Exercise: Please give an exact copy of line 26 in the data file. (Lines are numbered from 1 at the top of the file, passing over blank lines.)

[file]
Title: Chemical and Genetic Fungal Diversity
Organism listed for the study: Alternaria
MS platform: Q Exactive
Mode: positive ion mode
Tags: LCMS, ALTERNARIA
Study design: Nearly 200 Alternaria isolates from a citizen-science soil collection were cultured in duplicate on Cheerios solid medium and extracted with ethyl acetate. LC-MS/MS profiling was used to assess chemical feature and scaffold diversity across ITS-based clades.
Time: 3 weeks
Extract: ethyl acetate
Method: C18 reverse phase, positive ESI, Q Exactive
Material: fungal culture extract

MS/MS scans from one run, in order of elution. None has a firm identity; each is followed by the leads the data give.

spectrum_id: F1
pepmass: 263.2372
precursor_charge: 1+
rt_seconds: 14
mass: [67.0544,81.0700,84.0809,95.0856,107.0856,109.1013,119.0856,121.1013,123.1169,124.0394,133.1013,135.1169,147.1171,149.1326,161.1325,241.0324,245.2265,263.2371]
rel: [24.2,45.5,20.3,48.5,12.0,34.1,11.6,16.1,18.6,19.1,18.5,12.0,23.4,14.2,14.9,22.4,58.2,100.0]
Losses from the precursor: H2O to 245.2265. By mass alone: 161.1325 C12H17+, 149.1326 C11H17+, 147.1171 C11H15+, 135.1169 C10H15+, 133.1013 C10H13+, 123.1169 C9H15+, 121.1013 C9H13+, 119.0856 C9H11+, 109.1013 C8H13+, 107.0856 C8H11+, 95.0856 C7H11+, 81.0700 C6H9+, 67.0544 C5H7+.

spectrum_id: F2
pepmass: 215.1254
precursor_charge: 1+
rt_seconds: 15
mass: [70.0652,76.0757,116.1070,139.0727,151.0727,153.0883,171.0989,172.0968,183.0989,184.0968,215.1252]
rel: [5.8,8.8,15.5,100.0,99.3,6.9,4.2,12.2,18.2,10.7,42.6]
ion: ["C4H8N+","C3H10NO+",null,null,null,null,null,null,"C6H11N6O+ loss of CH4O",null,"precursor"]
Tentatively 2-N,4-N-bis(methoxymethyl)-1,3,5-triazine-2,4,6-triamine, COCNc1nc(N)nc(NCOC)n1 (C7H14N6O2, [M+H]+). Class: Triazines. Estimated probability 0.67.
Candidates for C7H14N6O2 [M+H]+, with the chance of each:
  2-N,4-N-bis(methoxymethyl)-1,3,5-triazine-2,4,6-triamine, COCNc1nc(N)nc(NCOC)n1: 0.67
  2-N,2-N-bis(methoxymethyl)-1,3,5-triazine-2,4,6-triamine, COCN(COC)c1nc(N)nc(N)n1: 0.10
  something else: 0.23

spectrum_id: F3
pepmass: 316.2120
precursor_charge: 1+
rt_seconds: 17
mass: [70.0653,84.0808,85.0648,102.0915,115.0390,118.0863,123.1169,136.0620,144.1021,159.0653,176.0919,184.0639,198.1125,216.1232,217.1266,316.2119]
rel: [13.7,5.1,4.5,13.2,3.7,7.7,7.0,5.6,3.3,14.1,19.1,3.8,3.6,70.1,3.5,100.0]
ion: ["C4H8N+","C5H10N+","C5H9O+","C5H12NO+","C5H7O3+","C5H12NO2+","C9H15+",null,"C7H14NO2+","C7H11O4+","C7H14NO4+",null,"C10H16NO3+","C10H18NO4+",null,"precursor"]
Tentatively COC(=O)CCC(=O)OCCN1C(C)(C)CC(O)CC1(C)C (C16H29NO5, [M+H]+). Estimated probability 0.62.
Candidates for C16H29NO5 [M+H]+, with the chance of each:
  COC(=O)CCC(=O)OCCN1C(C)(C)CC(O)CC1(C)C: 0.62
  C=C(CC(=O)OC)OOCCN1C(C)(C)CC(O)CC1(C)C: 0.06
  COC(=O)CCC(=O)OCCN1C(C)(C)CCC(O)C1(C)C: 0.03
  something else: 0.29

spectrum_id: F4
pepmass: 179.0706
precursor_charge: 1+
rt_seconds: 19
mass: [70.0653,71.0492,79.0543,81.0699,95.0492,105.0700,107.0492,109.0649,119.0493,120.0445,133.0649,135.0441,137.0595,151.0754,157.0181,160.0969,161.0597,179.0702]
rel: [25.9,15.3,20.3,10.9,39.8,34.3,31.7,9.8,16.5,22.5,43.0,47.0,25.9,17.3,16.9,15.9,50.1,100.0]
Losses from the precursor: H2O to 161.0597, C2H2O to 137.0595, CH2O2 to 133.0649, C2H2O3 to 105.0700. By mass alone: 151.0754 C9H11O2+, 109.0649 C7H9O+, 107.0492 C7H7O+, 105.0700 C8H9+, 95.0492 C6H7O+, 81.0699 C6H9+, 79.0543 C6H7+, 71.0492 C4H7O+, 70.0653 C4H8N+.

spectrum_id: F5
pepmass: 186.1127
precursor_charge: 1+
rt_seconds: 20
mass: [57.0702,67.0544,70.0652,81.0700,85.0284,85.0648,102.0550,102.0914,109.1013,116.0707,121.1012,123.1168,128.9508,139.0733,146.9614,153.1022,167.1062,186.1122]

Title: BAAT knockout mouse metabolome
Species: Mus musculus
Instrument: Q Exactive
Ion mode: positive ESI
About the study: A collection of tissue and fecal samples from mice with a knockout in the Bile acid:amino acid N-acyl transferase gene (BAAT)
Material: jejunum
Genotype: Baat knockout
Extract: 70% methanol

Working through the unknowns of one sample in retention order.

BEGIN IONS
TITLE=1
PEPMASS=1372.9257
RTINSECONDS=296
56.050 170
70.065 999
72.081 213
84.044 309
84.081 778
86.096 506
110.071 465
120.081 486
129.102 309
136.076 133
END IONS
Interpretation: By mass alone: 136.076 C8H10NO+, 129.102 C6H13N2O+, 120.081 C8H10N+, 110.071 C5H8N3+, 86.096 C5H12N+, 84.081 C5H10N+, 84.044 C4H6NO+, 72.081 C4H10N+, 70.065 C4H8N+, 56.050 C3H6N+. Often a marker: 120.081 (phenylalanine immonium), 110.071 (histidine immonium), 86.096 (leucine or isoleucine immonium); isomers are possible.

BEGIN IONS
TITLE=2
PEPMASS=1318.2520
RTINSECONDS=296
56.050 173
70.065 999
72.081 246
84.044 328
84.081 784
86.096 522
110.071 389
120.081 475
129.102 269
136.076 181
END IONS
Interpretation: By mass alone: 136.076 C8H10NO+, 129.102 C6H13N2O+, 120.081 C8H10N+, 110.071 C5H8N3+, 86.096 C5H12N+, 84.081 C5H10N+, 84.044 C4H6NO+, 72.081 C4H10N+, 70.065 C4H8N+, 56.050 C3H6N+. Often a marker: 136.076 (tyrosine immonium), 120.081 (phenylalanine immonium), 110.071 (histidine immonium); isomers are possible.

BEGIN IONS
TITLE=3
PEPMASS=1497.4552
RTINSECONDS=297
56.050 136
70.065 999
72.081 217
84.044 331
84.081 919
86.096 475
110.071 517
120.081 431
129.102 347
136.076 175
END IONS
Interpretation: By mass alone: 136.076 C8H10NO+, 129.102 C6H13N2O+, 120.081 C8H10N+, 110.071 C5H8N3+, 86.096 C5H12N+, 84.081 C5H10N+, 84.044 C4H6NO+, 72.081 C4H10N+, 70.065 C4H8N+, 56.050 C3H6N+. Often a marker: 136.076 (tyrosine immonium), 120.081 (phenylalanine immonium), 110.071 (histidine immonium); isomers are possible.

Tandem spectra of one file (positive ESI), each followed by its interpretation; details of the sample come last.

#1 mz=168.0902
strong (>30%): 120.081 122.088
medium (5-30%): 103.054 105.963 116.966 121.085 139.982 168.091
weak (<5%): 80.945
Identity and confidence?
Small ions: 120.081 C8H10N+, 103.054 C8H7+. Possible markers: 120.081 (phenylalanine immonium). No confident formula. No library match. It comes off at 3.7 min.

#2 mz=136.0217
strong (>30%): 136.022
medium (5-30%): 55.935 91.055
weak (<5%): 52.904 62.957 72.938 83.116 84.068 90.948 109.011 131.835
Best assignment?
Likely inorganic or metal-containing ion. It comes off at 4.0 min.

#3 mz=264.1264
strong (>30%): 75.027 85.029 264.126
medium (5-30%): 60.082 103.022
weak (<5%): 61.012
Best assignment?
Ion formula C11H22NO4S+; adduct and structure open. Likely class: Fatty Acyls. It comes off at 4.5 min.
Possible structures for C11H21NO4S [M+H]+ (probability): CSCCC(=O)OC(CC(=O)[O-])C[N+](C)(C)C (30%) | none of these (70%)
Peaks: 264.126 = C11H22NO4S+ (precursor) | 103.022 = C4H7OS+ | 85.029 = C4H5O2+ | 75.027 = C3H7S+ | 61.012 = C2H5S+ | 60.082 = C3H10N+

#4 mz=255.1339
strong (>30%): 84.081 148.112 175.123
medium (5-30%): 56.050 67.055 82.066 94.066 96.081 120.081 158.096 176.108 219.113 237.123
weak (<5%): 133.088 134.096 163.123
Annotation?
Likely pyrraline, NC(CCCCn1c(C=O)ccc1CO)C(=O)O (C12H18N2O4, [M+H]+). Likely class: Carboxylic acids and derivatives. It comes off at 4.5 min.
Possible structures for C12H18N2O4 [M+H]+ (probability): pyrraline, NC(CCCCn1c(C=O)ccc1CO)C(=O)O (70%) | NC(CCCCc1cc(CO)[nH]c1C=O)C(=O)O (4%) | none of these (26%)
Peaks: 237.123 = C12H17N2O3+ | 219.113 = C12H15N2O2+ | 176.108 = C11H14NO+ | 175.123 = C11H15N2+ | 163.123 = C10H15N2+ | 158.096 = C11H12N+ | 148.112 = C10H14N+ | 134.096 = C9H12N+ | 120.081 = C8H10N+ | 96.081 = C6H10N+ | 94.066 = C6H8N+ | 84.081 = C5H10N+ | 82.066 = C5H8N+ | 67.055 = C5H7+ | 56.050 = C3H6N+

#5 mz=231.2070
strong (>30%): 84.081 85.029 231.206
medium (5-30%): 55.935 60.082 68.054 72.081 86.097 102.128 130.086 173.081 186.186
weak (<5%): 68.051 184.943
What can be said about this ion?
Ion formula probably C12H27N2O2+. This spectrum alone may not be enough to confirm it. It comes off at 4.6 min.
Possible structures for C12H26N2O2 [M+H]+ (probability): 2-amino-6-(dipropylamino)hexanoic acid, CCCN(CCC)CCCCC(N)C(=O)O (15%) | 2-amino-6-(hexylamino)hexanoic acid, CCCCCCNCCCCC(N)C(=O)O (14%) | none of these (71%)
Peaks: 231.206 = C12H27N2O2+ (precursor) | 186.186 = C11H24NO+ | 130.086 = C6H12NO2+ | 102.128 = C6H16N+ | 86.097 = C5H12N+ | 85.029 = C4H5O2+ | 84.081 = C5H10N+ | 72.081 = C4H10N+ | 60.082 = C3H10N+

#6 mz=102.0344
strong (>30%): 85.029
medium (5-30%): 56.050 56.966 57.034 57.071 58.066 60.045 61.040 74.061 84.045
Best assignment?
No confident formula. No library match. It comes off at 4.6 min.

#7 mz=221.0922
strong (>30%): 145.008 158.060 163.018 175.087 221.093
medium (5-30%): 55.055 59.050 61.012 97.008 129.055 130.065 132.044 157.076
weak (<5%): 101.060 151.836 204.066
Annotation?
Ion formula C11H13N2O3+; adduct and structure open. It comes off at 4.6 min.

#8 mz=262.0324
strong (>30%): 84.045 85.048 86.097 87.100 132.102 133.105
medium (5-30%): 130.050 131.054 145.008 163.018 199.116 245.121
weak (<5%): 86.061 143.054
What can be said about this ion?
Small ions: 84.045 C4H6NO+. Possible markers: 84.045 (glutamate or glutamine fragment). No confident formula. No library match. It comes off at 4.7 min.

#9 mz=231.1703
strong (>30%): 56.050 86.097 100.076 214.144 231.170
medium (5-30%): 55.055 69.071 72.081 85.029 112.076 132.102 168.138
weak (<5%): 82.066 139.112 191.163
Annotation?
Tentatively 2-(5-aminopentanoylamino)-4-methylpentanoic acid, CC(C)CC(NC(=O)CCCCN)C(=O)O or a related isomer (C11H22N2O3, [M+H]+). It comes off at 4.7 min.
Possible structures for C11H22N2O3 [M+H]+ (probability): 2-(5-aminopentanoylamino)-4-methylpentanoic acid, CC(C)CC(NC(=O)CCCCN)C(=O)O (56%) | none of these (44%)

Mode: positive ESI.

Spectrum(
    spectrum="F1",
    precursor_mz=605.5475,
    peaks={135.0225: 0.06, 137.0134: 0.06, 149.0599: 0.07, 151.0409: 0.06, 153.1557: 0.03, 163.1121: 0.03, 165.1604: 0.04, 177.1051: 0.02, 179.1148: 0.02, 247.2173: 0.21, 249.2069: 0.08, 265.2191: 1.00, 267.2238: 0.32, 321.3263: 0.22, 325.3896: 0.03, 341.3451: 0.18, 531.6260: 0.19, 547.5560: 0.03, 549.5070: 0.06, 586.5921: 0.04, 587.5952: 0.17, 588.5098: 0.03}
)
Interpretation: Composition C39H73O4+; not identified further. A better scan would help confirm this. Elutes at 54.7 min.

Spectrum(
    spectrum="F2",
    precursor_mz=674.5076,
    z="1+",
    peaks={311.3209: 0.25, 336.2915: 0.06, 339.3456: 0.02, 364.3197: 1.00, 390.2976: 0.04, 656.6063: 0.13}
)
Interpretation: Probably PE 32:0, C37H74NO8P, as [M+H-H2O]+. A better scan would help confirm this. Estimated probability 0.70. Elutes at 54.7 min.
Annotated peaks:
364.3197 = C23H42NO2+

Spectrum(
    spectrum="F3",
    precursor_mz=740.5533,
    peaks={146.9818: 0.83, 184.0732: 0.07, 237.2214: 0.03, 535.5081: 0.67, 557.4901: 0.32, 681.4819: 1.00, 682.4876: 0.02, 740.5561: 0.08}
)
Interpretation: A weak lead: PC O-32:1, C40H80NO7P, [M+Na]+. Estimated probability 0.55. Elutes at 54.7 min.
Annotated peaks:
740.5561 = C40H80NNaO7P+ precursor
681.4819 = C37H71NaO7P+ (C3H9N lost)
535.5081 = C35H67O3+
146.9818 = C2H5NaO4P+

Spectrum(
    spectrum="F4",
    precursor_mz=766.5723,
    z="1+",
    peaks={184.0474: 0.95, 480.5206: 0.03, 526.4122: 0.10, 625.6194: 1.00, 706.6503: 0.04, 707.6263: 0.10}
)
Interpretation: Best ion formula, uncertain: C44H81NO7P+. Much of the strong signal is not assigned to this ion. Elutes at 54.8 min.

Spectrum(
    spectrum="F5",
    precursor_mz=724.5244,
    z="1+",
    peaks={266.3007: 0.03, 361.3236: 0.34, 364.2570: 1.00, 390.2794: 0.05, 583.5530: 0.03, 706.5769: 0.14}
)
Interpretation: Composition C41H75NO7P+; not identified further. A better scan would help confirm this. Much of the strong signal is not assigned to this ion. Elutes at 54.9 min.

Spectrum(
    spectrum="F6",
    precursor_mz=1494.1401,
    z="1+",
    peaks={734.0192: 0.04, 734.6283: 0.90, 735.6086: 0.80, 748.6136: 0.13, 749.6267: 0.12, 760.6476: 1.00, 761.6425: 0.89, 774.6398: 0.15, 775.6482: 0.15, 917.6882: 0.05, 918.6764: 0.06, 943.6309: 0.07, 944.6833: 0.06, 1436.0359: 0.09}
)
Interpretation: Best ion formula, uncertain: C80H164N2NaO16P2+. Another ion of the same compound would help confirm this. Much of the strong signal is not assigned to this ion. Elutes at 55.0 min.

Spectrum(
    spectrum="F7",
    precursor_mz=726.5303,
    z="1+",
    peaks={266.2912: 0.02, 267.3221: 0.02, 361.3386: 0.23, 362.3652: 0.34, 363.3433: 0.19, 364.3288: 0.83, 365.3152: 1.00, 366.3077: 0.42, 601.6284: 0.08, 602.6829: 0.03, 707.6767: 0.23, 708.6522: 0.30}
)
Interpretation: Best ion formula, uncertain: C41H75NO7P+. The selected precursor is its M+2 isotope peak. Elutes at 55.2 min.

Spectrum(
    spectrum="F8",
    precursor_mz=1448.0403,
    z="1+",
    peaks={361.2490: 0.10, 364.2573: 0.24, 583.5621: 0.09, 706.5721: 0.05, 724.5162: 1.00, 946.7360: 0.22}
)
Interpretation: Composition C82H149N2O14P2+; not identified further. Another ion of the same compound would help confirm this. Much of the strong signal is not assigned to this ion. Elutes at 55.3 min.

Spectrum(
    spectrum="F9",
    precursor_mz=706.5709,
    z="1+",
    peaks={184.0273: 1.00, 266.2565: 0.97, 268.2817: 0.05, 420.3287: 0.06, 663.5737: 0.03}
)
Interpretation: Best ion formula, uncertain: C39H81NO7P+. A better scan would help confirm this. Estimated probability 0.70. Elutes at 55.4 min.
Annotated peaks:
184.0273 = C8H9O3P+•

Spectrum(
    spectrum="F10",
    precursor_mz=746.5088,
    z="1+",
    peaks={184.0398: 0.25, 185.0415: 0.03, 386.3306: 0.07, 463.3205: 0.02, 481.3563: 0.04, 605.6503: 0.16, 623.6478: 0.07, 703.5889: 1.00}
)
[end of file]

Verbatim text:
Tentatively 2-N,4-N-bis(methoxymethyl)-1,3,5-triazine-2,4,6-triamine, COCNc1nc(N)nc(NCOC)n1 (C7H14N6O2, [M+H]+). Class: Triazines. Estimated probability 0.67.